Speaking four years ago, Vennells, who recently handed back her CBE, said:  ‘I remember being told by Fujitsu’s then CEO when I raised it with him that the system was like Fort Knox.

‘He had been a trusted outsource partner and had the reputation of a highly competent technology sector CEO. His word was important to me.’

As reported by Car Dealer last Wednesday, The Times said last week that the ex-CEOs from when Vennells was believed to be referring to had been contacted about it.

Tait’s successor at Fujitsu, Michael Keegan, denied making the Fort Knox comment, and his predecessor has now admitted responsibility for it.

Former post office workers celebrate outside the Royal Courts of Justice, London, after having their convictions overturned by the Court of Appeal in 2021 (Yui Mok_PA)

Former post office workers celebrate outside the Royal Courts of Justice after having their convictions overturned by the Court of Appeal in 2021 (Image: Yui Mok/PA)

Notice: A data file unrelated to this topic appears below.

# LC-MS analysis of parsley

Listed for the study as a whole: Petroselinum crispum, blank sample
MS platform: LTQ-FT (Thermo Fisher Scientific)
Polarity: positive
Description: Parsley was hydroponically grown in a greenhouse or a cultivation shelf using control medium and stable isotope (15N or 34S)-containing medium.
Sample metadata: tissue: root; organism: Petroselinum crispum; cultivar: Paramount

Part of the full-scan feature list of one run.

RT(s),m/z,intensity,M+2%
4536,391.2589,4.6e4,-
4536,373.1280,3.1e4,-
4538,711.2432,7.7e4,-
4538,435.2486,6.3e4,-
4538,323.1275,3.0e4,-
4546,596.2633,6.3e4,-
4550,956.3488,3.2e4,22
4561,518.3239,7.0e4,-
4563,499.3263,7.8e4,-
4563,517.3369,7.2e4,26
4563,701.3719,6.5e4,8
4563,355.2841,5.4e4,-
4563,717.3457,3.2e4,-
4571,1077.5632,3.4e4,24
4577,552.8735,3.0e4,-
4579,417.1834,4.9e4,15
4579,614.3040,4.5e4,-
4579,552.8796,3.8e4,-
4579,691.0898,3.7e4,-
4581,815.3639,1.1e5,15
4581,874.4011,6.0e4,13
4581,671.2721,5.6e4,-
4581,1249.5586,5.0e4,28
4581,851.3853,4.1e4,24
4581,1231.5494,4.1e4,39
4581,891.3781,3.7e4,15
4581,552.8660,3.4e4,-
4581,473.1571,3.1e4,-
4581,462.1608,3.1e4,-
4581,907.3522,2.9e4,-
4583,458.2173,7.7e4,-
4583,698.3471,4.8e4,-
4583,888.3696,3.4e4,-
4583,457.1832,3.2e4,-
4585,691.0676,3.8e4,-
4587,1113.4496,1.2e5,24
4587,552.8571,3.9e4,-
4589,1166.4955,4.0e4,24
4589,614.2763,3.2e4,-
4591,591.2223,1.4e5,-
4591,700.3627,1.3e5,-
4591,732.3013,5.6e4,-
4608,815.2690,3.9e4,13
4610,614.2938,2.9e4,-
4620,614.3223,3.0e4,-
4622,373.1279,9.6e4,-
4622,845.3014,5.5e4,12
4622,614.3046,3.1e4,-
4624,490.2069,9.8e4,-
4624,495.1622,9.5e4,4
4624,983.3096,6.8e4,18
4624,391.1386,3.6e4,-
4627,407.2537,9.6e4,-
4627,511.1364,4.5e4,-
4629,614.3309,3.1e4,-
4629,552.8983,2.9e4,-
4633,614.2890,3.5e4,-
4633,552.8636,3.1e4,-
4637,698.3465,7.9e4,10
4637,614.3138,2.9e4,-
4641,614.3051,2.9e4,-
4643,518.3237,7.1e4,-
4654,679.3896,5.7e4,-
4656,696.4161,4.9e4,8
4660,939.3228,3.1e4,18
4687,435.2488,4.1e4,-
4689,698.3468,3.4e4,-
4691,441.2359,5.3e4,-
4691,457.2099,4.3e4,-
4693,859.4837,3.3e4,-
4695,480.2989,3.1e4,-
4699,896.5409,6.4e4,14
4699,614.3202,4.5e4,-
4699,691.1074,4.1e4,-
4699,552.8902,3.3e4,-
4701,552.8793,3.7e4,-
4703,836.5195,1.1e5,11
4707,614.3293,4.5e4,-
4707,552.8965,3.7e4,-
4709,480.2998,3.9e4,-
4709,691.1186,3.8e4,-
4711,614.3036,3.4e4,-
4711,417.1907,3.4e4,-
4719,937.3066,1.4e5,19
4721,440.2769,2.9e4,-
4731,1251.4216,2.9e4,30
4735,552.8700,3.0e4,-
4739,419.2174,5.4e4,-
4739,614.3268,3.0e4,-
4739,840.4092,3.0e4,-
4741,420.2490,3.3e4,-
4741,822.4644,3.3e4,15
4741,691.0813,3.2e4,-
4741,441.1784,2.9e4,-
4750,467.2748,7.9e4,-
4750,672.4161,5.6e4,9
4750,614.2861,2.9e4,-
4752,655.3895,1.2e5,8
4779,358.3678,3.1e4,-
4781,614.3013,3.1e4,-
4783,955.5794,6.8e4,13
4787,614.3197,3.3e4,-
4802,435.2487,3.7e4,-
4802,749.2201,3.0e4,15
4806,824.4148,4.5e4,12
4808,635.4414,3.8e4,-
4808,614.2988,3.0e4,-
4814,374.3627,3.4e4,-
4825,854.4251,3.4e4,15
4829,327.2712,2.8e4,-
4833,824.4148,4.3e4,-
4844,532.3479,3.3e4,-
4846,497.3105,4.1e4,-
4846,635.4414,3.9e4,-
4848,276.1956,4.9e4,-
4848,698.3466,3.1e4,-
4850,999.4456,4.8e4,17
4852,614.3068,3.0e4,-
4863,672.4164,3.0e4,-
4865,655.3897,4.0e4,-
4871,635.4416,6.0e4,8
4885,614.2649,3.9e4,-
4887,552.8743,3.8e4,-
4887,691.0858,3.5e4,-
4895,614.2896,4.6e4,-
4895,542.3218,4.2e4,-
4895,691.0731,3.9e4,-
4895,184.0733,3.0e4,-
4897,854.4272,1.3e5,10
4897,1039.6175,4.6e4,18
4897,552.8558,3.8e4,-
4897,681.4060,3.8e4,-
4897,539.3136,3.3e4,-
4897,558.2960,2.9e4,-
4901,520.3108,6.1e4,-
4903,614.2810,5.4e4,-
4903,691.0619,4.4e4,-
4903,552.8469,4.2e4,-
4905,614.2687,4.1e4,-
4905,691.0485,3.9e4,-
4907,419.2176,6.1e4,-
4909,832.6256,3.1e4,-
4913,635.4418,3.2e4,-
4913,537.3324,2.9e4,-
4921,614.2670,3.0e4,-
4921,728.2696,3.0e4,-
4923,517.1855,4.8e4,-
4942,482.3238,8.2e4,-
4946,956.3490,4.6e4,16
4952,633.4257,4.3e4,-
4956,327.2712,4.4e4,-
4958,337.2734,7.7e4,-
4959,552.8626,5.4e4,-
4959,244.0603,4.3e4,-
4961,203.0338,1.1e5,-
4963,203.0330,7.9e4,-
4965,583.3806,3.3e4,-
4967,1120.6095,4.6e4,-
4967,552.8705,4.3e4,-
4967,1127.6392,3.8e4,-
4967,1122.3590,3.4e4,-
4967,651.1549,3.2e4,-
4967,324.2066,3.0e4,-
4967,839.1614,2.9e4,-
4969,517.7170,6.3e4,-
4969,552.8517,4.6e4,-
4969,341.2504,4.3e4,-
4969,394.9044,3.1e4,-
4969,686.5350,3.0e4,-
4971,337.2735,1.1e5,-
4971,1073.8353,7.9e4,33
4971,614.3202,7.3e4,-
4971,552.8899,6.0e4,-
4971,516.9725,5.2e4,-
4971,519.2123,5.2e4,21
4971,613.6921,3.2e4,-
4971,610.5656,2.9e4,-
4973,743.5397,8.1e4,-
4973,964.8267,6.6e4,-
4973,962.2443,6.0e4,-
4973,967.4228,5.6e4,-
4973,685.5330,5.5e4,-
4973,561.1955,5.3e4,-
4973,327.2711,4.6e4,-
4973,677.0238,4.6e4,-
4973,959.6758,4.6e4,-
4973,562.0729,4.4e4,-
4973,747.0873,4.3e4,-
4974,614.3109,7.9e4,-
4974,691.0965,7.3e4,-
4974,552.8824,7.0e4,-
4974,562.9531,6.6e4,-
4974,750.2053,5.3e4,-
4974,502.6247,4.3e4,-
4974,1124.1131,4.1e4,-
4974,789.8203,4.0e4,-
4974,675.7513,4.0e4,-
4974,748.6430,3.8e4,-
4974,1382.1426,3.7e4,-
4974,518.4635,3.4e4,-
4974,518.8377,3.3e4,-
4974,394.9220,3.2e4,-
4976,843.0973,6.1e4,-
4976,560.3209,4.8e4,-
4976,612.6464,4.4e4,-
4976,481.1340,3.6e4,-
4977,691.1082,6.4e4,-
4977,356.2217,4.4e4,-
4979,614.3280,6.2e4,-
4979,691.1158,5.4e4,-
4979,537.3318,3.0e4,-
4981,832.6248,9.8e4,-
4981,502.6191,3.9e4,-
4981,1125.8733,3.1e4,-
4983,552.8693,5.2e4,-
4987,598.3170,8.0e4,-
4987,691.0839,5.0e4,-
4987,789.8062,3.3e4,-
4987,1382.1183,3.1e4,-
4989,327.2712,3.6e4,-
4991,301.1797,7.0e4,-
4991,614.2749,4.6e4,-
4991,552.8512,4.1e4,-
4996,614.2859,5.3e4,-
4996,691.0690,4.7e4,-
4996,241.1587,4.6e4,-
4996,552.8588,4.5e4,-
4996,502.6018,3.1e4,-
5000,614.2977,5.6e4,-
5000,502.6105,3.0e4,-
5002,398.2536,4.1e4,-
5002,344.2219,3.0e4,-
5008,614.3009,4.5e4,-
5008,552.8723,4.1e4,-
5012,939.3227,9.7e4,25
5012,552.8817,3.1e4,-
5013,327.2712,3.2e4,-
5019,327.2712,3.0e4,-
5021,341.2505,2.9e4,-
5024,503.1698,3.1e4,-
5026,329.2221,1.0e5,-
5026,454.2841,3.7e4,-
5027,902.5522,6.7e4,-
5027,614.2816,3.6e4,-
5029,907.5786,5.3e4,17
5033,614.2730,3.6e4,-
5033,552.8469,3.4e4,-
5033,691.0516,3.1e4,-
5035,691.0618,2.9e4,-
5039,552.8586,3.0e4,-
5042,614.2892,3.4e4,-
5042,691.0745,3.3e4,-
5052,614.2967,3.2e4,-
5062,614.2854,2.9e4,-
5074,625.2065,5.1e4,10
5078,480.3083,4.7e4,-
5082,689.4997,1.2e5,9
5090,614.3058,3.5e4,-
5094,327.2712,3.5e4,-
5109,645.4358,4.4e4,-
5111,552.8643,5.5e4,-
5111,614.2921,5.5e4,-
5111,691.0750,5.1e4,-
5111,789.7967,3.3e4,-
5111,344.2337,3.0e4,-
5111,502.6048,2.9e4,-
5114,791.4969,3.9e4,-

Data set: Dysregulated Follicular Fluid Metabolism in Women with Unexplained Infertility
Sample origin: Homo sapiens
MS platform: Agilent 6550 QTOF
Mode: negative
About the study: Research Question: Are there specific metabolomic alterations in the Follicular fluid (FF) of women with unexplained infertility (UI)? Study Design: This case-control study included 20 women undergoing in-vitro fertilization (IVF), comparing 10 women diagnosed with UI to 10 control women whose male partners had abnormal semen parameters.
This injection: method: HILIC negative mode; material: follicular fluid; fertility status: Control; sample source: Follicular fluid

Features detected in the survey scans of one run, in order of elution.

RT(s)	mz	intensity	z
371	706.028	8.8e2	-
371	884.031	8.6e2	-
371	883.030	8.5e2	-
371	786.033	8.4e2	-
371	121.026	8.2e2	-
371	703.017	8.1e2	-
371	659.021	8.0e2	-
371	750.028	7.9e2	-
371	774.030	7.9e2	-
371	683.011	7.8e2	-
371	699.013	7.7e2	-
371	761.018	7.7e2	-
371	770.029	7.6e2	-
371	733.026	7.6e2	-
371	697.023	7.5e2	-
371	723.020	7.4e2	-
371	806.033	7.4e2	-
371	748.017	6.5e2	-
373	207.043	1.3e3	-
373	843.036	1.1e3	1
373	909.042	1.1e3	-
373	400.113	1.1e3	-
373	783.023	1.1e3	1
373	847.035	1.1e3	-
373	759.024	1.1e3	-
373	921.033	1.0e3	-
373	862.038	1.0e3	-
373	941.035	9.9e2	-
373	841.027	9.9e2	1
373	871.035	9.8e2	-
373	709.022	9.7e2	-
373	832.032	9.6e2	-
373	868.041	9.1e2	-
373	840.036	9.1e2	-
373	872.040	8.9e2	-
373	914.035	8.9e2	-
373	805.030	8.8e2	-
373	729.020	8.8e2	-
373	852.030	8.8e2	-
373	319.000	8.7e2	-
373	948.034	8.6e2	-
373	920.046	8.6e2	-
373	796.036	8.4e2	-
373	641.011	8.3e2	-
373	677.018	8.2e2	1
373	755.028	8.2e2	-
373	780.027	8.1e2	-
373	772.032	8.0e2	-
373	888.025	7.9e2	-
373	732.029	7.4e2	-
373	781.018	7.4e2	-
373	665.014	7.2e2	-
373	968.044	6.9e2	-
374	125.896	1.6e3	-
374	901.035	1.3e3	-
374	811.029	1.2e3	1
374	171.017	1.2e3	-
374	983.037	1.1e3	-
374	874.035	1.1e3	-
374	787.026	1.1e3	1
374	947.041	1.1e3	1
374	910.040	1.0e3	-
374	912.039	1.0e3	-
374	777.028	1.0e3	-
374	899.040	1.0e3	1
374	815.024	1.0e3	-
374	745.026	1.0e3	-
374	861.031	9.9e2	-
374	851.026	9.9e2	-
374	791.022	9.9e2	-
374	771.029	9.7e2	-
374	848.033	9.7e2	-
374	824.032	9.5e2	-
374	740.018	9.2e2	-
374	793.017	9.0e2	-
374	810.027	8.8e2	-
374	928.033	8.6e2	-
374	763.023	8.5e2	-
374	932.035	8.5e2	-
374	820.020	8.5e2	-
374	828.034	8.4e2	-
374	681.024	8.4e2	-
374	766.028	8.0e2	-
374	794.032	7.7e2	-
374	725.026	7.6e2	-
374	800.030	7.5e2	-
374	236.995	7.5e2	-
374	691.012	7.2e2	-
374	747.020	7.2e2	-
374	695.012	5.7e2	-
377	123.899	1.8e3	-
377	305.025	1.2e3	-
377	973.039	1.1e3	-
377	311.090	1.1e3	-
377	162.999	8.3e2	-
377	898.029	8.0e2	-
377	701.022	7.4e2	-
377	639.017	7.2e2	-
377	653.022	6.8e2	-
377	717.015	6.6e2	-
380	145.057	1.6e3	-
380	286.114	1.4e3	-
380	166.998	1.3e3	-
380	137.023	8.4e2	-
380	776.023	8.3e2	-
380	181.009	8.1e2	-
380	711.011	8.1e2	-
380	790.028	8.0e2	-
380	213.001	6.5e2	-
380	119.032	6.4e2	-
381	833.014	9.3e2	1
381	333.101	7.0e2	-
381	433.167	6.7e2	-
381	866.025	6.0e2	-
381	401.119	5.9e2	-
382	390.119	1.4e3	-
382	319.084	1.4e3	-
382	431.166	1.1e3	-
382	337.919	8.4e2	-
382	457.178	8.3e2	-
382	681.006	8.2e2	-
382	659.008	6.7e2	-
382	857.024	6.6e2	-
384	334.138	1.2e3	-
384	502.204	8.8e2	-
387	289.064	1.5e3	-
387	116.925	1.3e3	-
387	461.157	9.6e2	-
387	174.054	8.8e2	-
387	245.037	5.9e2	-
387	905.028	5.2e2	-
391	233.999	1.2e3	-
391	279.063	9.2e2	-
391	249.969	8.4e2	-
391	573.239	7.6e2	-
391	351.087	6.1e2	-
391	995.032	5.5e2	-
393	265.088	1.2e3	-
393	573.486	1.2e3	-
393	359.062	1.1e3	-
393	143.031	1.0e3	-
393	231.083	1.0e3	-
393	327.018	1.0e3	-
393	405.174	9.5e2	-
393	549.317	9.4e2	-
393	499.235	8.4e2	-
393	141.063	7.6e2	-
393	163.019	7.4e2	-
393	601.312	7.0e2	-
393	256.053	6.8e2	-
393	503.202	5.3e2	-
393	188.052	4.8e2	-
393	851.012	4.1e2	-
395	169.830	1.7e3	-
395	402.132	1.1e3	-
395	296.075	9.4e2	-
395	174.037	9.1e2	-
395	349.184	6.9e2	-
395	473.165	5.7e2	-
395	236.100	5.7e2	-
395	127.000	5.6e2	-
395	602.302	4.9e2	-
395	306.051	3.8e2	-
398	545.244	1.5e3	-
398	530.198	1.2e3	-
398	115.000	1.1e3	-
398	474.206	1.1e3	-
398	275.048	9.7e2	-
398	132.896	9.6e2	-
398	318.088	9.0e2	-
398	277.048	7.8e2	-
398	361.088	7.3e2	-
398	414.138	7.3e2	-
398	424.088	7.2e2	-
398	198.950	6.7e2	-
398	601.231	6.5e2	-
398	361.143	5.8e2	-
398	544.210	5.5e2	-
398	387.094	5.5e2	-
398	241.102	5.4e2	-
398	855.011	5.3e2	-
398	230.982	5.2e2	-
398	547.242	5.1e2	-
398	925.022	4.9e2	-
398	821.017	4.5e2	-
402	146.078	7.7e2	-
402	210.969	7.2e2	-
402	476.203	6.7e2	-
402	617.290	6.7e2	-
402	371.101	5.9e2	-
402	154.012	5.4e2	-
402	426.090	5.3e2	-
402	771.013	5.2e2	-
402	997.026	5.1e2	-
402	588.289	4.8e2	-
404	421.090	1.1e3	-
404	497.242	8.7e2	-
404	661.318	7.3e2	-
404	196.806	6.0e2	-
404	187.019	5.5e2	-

Earlier, Labour MP and campaigner Kevan Jones called on Tait to be transparent about his role.

He was quoted as saying: ‘It was welcome on Friday that current management of Fujitsu were prepared to be open and honest about their role in this scandal [while giving evidence to a public inquiry].

‘Those in charge at the time now need to come forward and explain exactly what their role was and what they knew, including Mr Tait.’

Last week, we reported that Tait was understood to have received £2.6m as ‘compensation for loss of office’ after standing down in 2019.